Adult Occupational Training Act ing after the domestic services of her home for a period of three years would be considered to have been a part of the labour force and consequently eligible not only for training but for the training allowance. I realize very well that the minister has been besought and besieged by groups of women and has been embarrassed by the recommendation of the Royal Commission on the Status of Women. In this new Bill C-195 he has sought to correct this particular form of discrimination against women in the home. Clause 1 of the new bill provides:

1. Section 3 of the Adult Occupational Training Act is repealed and the following substituted therefor:

"3. In this part, "adult" means a person whose age is at least one year greater than the regular school leaving age in the province in which he resides."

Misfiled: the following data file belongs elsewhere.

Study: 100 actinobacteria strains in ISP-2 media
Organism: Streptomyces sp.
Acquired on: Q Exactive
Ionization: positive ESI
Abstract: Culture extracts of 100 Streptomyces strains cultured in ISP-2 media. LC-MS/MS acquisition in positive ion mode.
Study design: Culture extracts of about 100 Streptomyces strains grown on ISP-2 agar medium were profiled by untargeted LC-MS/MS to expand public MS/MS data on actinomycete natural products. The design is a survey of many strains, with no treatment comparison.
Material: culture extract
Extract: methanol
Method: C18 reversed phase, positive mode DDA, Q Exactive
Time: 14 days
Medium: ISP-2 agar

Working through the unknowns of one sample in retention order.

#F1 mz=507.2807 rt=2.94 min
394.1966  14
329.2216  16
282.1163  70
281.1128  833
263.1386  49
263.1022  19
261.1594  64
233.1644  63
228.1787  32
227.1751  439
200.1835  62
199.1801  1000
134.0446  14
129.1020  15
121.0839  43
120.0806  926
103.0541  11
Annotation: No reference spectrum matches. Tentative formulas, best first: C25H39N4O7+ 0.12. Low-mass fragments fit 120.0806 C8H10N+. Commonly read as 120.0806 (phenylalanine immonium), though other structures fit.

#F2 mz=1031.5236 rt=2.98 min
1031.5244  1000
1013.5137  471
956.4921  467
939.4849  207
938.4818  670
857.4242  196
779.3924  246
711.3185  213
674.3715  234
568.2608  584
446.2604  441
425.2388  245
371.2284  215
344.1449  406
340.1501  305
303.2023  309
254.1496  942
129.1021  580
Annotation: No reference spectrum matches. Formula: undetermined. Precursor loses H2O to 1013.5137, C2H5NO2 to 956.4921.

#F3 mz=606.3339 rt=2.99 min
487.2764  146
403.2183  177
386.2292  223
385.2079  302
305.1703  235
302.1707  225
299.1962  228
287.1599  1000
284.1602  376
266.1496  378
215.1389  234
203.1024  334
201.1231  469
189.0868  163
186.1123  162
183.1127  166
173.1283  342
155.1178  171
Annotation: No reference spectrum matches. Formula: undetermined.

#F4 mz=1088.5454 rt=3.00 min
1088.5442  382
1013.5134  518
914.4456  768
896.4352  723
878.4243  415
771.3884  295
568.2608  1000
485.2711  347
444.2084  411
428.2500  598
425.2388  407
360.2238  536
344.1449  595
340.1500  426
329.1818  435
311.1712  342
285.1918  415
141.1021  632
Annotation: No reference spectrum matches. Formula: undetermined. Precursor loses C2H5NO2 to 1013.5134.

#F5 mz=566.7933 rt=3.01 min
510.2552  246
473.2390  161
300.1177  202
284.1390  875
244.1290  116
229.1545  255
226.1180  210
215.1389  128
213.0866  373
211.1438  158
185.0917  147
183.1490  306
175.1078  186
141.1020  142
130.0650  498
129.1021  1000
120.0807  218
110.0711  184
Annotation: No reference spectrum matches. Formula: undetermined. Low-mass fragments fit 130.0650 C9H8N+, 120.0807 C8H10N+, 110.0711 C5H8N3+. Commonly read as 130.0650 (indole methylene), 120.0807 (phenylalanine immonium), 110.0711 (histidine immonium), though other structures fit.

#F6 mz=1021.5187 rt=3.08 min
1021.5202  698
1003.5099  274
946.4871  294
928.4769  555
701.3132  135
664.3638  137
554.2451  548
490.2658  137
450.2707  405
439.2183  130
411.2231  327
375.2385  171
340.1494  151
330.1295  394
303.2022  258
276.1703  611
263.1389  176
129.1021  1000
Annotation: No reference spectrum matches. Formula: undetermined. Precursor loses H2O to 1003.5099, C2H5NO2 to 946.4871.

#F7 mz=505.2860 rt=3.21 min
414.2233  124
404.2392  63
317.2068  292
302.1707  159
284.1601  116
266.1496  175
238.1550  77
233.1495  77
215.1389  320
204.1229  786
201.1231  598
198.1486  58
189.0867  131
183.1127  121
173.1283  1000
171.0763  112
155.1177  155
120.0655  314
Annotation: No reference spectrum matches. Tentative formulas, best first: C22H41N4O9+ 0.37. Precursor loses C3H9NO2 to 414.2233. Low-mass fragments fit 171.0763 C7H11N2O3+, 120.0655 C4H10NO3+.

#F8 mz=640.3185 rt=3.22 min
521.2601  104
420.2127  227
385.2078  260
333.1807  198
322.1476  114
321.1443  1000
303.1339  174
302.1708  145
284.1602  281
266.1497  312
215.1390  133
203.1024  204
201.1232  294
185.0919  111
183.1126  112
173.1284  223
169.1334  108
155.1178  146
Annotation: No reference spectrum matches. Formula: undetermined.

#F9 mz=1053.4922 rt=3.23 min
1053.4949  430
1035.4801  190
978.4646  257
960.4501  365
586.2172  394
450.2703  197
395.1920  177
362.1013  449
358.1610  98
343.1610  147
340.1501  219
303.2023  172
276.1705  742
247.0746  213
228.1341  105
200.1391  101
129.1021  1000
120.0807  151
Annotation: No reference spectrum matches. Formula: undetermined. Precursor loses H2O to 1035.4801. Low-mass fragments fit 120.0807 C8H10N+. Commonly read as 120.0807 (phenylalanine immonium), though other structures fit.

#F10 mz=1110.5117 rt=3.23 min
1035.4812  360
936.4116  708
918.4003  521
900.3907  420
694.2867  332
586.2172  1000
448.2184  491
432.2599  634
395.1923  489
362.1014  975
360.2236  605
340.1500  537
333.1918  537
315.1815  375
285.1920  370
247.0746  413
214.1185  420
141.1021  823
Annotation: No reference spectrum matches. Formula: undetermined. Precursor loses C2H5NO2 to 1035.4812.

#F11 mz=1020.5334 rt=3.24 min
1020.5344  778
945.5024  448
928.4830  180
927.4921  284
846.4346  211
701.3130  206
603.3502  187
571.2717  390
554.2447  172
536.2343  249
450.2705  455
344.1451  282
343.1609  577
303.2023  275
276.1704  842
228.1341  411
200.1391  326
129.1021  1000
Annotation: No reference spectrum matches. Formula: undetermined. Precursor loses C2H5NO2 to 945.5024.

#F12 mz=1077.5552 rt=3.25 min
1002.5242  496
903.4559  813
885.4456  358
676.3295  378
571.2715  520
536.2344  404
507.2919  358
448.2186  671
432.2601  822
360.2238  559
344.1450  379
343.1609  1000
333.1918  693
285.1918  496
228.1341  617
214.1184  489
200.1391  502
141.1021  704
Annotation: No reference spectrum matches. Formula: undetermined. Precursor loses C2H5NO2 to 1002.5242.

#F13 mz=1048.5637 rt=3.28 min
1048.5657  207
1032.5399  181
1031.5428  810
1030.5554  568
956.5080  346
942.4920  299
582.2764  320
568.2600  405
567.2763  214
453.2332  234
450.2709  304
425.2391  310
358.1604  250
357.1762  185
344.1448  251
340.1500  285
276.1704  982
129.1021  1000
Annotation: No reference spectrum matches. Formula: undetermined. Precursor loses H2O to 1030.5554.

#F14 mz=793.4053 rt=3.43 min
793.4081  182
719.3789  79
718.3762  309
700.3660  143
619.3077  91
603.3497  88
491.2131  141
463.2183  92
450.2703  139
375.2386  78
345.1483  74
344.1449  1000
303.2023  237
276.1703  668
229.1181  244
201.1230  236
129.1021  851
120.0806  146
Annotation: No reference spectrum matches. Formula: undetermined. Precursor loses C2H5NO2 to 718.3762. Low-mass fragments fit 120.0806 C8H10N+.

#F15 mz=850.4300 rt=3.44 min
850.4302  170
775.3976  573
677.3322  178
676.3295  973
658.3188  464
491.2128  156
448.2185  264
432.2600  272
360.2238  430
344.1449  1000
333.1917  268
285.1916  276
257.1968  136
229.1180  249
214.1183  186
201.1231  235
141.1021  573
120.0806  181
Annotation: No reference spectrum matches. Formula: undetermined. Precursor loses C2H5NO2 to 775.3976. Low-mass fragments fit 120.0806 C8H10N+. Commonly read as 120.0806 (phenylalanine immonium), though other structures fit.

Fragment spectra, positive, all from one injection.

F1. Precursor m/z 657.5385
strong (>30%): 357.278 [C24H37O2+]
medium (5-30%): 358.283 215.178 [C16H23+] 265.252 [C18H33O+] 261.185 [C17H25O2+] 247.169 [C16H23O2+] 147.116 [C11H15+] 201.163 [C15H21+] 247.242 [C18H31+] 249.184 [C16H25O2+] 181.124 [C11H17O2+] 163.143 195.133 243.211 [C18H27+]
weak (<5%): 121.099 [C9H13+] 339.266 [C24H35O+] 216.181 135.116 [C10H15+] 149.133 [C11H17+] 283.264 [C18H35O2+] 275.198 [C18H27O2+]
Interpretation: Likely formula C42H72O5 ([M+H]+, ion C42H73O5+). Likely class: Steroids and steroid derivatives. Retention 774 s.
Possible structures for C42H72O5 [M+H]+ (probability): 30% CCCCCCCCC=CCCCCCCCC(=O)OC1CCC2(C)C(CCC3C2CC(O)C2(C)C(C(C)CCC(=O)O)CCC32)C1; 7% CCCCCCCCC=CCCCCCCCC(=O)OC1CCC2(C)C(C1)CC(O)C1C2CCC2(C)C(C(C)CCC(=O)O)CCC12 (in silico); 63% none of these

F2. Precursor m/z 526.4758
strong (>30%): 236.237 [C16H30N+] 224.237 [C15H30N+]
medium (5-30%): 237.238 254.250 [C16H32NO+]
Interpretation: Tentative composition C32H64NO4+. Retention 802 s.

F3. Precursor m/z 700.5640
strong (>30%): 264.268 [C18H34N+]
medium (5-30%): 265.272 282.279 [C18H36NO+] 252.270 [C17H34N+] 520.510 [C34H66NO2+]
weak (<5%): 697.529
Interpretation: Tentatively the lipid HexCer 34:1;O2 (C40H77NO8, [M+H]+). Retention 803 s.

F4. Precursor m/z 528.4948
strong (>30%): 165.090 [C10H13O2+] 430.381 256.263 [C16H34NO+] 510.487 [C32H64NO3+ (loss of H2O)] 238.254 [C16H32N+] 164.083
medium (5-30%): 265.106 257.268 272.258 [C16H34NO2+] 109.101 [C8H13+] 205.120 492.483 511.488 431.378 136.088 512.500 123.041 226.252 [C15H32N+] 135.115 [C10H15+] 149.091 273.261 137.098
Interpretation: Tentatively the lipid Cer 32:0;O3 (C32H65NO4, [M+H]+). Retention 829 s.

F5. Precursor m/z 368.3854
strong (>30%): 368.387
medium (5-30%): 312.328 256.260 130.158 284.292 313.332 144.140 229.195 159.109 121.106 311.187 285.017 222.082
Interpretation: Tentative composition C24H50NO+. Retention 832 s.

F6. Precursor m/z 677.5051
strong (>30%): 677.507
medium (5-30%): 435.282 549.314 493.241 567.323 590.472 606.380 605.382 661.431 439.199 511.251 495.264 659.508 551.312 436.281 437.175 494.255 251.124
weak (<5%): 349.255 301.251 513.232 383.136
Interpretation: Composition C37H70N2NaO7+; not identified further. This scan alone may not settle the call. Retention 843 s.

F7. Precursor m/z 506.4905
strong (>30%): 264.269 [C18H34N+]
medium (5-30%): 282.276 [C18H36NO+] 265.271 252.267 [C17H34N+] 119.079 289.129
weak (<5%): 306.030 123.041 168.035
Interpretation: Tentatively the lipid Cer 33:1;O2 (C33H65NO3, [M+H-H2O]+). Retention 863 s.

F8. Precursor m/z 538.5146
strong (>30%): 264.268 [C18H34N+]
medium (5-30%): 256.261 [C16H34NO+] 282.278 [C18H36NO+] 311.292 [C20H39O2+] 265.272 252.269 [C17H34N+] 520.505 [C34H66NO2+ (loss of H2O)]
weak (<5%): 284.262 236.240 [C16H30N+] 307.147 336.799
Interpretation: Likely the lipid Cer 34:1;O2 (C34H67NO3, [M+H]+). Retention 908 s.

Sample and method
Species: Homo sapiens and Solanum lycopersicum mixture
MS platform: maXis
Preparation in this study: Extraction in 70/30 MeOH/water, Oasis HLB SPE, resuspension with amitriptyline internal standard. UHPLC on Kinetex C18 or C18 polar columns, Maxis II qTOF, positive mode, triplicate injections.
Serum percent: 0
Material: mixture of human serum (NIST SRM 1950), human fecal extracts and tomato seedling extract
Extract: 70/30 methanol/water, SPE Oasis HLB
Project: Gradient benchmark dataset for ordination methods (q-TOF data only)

Anyone who reads that is apt to wonder why I am now seeking to introduce an amendment, because they could assume that it is plain that an adult is a person whose age is one year greater than the school leaving age in the province in which he resides, and presumably a woman is an adult. It might be asked why I want this spelled out. That is what I want to make plain this afternoon, Mr. Speaker. As it reads now, this section leaves it wide open that women can get training and allowances presumably on the same basis as male adults. I know the minister intends that in his legislation because he has been very sympathetic to this approach, but I am moving this amendment because women all across the country are concerned that they have not been able to get specific guarantees from the minister that this is so.